Why online video will soon eat other media for lunch
If the NewFronts held in New York City last spring were the official coming-out for the online video
advertising market, it was the party to beat all parties. How many debs can brag about having 11,000 guests and a show-stopping performance by Jay-Z at their big do? Online video may still be a sliver
of the $40 billion ad pie, but if projections hold true, it may be eating the other media for lunch by the time next year’s NewFronts roll around.
Online video viewing and ad spending have been trending steadily — and sometimes dramatically — upward over the last nine months. The number of viewers between January 2012 and July 2012 rose 3 percent to 184 million, according to digital research firm comScore, while the number of video ads rose 40 percent to 10 million. Total reach hit 51 percent, and the average viewer was watching 25 percent more ads. The view from the money side is even better: Online ad spending is projected to reach $40 million by year’s end — a 23 percent increase over 2011, according to eMarketer. And by 2015, that number is expected to soar to $7 billion.
So what do all the streaming stats and projections add up to for marketers? Everything. And nothing when it comes to the numbers that really count. While online video viewership and ad sales are soaring, the medium still lacks uniform roi metrics to compare it to tv — a concern even for pioneer online advertisers. “At the end of the day, it’s really about measurement,” says Greg Milner, director of global interactive marketing at computer maker Lenovo. “Is your ad working or not?”
It’s a problem. Half the respondents surveyed for the most recent Video State of the Industry Report by Adap.tv and Digiday stated that uniform standards were “very” important, and another 13 percent thought they were “most” important. That makes sense, given that the majority of respondents believe online video aligns more with tv than with online display. In fact, three-fourths said they would be planning online and tv together in 2013, while, nearly two-thirds said they believed that online video advertising is equally or more effective than the ads that show up on tv. But then again, without uniform measurements, what do they know?
If the marketers at Lenovo were concerned about the lack of standard metrics, it didn’t stop them from jumping with both feet into online video advertising when they launched the brand’s first image campaign, “For Those Who Do,” in Spring 2011. Aimed at 18- to 35-year olds, the Saatchi-created campaign, now in its third phase, spans four screens: tv, computer, tablet and mobile. Along with tv, digital media was a big portion of the mix, and more than 50 percent of those dollars went to online video, according to Milner.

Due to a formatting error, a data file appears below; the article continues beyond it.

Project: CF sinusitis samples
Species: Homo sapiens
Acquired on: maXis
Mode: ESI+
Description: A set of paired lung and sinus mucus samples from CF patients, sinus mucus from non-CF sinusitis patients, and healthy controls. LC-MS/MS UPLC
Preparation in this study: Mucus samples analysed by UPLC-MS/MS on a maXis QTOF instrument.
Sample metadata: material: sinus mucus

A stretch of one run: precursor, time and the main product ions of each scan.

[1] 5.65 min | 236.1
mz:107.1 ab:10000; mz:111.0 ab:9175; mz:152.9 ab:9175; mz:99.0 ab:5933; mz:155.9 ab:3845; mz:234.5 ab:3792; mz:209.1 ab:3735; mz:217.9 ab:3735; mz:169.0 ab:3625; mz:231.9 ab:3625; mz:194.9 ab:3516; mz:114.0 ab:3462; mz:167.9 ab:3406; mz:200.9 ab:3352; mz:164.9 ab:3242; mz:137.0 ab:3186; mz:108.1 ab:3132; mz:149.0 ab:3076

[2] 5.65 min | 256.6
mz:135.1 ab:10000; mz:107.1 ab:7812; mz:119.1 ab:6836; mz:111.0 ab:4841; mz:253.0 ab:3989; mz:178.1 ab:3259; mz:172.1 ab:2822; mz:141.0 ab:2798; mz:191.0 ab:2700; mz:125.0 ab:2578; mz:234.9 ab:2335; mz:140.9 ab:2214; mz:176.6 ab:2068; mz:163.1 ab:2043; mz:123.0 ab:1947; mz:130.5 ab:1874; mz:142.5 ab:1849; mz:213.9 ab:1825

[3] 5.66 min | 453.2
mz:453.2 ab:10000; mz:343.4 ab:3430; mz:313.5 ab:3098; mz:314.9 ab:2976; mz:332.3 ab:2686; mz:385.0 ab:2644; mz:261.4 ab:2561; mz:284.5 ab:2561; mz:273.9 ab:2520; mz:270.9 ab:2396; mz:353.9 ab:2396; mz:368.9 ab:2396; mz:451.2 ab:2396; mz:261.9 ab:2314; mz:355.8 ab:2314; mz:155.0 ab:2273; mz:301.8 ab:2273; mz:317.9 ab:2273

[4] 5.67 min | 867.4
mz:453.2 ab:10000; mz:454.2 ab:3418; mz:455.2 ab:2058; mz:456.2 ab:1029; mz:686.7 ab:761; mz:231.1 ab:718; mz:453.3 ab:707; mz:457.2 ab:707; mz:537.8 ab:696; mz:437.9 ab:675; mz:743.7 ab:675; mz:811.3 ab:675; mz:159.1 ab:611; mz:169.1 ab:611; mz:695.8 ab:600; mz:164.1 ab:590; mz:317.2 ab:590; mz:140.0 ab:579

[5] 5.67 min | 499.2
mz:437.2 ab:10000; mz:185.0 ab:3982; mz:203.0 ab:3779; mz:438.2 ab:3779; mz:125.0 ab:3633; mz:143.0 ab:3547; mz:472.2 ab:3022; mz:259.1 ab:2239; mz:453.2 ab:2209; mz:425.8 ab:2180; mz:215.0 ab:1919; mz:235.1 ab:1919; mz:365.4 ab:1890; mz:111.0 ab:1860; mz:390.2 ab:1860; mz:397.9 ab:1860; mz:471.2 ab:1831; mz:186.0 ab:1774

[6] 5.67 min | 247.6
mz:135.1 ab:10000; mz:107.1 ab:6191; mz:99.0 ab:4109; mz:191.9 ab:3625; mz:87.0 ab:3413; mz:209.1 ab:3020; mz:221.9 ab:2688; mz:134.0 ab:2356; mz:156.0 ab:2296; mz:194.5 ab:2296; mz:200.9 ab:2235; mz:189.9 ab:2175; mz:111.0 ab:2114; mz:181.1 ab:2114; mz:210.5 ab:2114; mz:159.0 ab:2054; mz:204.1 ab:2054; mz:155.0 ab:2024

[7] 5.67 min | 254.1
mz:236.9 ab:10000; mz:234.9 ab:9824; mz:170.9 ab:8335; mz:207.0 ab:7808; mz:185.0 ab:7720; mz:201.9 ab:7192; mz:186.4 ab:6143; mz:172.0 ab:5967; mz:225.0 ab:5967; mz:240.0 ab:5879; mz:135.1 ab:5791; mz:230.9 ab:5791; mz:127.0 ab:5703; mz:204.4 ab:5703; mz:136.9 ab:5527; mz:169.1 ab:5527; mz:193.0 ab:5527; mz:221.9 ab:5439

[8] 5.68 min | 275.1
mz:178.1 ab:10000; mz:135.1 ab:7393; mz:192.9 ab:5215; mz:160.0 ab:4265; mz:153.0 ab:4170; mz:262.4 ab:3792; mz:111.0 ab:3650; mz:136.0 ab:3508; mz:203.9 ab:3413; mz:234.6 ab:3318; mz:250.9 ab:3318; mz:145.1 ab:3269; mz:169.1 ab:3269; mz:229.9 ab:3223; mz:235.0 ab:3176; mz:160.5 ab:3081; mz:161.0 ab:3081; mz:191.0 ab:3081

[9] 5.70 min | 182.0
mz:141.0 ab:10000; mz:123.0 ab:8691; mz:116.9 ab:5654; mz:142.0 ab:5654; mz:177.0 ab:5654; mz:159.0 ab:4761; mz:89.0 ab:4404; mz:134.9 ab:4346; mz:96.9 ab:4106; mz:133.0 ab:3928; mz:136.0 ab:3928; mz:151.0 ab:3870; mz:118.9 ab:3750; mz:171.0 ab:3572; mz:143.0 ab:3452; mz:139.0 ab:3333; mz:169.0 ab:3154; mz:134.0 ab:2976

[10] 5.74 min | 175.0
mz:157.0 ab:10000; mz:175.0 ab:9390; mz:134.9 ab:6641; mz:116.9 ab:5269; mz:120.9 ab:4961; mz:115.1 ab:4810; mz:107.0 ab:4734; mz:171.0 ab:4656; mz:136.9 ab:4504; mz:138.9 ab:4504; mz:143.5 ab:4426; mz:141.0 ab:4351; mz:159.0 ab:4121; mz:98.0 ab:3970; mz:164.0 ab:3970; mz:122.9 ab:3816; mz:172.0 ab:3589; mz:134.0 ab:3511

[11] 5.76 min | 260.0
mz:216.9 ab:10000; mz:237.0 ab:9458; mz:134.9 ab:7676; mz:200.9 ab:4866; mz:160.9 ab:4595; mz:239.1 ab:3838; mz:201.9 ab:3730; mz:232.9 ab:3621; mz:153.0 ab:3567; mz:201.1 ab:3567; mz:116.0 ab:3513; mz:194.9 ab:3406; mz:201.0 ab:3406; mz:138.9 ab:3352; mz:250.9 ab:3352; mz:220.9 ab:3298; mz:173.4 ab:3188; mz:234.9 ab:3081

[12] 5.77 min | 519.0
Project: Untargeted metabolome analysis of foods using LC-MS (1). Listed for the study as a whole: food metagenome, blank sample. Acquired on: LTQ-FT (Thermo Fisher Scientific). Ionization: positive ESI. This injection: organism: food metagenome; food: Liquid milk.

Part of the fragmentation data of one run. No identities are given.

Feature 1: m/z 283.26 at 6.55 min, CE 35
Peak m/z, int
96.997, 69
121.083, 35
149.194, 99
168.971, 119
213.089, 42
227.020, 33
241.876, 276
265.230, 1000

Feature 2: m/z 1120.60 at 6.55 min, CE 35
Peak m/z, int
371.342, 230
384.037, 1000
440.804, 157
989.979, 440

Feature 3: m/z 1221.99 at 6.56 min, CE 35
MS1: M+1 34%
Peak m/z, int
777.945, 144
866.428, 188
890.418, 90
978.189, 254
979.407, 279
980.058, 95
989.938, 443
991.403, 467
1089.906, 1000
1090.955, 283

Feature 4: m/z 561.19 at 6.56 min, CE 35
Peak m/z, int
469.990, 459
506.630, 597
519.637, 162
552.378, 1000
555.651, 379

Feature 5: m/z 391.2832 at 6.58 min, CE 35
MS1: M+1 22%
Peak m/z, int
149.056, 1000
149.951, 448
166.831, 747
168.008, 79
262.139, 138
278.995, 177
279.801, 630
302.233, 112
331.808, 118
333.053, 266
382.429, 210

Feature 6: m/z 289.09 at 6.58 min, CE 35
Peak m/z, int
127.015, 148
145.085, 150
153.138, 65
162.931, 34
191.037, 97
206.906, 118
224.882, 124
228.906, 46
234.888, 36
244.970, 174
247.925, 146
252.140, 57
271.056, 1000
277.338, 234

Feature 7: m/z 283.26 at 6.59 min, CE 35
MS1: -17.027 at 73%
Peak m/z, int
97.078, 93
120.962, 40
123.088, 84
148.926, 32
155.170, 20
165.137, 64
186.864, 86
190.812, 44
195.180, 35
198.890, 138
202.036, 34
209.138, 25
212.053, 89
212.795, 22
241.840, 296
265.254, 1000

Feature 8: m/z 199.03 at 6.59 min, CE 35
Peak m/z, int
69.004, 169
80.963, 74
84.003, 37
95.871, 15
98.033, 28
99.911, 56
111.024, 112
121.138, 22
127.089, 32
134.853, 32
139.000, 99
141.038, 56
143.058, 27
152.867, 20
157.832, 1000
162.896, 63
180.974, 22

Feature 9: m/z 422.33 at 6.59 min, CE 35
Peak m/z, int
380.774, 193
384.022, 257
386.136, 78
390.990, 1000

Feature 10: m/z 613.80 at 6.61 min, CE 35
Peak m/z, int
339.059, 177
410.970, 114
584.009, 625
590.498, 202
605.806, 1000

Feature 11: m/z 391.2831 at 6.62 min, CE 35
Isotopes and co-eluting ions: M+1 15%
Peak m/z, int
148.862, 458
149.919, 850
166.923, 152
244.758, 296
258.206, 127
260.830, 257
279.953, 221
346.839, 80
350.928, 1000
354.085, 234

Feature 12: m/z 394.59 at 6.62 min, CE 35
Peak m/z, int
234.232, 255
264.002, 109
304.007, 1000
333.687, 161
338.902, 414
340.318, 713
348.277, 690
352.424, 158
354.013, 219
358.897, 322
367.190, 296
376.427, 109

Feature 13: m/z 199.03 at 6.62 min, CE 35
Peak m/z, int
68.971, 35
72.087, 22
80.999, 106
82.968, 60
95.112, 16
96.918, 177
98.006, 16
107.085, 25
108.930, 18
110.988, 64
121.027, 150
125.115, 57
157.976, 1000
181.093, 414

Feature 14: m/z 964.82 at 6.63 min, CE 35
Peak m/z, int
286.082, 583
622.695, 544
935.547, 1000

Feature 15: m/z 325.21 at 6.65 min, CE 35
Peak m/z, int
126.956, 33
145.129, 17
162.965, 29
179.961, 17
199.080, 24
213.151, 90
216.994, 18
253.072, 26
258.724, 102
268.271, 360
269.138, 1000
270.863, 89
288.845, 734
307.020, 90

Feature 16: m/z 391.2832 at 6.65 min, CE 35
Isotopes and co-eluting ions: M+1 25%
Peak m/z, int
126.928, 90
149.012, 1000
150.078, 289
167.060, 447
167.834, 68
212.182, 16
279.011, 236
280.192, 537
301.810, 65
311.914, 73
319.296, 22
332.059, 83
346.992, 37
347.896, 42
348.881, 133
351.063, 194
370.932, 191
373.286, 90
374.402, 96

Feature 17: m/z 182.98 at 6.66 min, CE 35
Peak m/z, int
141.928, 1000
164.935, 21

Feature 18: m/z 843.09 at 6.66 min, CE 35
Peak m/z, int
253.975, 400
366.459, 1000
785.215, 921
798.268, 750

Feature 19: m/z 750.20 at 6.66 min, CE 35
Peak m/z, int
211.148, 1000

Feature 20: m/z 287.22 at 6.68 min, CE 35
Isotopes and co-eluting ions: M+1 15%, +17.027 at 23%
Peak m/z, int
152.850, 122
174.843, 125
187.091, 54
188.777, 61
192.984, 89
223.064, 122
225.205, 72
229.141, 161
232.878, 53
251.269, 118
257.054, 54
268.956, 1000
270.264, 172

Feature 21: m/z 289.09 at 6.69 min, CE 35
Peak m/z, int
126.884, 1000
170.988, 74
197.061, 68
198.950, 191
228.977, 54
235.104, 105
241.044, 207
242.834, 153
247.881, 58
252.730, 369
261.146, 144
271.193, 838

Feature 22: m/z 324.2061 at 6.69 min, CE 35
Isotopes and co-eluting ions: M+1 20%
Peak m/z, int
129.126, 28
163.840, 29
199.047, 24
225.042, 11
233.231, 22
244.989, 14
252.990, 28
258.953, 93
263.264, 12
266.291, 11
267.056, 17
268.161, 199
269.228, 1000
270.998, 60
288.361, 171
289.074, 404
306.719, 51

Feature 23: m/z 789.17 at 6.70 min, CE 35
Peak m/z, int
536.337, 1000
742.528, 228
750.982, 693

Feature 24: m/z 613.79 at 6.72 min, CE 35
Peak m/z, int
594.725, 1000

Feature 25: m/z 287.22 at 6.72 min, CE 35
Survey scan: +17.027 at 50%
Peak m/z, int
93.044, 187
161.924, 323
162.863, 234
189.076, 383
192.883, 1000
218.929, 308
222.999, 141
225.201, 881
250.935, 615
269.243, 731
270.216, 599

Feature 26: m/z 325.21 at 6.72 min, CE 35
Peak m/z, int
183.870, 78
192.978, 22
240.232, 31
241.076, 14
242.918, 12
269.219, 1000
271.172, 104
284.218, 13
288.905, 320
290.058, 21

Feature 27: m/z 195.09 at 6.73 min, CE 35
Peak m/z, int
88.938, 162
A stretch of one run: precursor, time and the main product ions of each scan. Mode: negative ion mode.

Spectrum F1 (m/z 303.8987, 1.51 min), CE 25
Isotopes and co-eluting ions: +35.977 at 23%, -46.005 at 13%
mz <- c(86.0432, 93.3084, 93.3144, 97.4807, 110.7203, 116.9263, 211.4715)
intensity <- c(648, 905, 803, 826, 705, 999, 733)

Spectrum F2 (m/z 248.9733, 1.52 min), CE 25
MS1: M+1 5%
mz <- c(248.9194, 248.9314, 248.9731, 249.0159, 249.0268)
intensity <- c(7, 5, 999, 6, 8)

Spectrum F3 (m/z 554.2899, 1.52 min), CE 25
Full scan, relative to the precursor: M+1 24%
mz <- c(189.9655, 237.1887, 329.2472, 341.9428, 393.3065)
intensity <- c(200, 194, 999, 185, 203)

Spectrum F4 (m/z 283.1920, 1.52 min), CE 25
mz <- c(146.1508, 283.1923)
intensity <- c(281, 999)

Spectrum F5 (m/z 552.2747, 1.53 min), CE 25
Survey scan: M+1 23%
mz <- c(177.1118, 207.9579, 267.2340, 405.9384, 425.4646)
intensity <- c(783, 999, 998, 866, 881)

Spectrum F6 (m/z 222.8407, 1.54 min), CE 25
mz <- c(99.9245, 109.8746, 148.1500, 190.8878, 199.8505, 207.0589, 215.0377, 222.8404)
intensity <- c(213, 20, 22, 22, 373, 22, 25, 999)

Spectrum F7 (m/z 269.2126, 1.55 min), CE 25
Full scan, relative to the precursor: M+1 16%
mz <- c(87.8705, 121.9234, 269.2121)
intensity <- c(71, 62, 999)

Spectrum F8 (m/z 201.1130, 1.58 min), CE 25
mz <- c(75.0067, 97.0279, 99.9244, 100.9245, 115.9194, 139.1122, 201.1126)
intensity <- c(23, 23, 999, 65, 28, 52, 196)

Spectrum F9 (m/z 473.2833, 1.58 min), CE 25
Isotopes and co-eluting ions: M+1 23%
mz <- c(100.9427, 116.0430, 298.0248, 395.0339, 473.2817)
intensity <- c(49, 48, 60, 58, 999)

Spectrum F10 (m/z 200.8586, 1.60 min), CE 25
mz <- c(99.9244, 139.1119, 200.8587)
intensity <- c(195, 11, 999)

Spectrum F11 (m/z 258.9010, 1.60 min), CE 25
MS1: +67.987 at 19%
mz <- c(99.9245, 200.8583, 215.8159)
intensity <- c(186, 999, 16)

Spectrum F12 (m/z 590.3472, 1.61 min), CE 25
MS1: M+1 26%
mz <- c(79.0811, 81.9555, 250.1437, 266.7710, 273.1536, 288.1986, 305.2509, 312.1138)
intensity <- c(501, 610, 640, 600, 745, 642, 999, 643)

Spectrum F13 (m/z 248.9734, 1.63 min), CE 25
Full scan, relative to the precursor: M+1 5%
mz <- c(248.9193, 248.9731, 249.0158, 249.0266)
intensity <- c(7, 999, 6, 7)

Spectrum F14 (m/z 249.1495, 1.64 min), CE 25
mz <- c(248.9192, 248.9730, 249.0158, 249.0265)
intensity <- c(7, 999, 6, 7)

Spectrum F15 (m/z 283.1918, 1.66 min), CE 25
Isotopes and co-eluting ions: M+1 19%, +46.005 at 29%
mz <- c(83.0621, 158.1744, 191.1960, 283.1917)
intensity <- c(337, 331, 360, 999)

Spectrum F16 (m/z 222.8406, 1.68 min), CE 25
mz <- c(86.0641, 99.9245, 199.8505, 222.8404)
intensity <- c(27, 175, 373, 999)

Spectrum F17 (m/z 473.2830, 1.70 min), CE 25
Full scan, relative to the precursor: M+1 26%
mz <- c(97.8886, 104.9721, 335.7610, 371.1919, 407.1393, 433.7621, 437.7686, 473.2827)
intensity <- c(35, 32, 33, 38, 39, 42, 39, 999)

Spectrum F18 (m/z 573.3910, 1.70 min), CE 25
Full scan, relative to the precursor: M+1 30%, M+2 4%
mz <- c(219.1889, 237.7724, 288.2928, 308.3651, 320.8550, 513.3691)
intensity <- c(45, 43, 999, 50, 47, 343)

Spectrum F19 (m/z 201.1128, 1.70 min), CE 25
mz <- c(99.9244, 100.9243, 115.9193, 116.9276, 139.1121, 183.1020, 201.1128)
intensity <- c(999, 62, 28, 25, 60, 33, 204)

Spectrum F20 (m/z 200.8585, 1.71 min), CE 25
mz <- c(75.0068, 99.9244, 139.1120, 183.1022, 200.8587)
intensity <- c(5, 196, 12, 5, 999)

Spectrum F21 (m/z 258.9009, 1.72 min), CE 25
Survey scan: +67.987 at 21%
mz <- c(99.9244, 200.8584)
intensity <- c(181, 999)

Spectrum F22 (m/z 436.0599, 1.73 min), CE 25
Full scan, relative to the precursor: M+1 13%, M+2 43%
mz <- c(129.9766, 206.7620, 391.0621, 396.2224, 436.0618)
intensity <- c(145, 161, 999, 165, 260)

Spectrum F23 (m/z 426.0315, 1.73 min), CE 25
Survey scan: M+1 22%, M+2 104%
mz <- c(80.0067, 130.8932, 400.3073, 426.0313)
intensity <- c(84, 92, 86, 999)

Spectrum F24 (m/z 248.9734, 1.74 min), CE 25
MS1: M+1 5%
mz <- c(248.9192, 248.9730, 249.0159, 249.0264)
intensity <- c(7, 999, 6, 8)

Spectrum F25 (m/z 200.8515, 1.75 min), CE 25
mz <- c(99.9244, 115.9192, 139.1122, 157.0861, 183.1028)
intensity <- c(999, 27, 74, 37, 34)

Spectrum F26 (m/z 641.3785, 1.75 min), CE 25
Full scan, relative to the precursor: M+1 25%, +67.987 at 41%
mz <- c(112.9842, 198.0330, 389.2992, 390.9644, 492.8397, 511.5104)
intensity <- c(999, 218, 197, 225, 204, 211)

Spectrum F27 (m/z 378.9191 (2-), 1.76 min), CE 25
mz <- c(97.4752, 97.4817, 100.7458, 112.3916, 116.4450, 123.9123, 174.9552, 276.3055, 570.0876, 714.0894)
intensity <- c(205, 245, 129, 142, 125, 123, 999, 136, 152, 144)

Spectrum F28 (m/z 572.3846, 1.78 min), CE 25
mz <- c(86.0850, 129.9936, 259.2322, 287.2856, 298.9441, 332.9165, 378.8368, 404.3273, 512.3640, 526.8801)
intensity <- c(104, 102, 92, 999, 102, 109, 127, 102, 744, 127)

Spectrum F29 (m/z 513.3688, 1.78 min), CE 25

Not surprisingly, one of the key factors behind the online spend was demographics. The 18- to 34-year-old “Generation C” consumers are the most connected age group in America (followed closely by 35-49)—representing 27 percent of total online viewers, and 27 percent of visits to social media sites and blogs, according to Nielsen’s u.s.Consumer Report. They also own 33 percent of the tablets and 39 percent of the smartphones in the u.s.
Another reason Lenovo went with online video was the availability of inventory, according to Milner. While tv has experienced an inventory shortage, online availability continues to expand — along with the amount of online content being offered. This year has been a watershed for new online video programming. During the 14 days of NewFronts alone, YouTube announced it was adding 100 new channels of original content, spending $100 million on content creation. Yahoo presented eight new original shows; aol Digital Content unveiled six; and Hulu and vevo rolled out four apiece.
“There’s been a massive investment in high quality original online video, driven by a huge demand from advertisers,” says John McCarus, senior vice president of brand content at Digitas, the Publicis Group agency behind the NewFronts. “It is expensive to have true engagement and effectiveness. You need tools, high-quality content, and conversation around that content.”
Engagement is the driving force for online video advertisers — and the most significant advantage that the burgeoning medium has over tv. Online video ads and branded content let marketers interact with consumers in a highly targeted way that no other medium can match. “Viewers are participating with brands and with each other, facilitated by brands,” says McCarus.
nascar.com’s RaceBuddy, billed as an “online companion viewing experience,” is just one example of the deep audience engagement that online video can offer. Presented by Nationwide Insurance, RaceBuddy showed live video of some of the events in the 2012 Nationwide Series, including enhancements to tv coverage, such as cameras positioned around the track, in-car cameras, and a mosaic view that allows fans to see all streams at once. It also featured a video chat so viewers could talk during the race.
That’s exactly the kind of conversation marketers want to have with consumers, according to Marc Jenkins, vice president of digital media at nascar. “Brands can build a relationship with fans when they are engaged in what they love. Marketers are really looking for an association with premium content. It’s bigger than a pre-roll; it’s about branded content consistent with the brand itself.”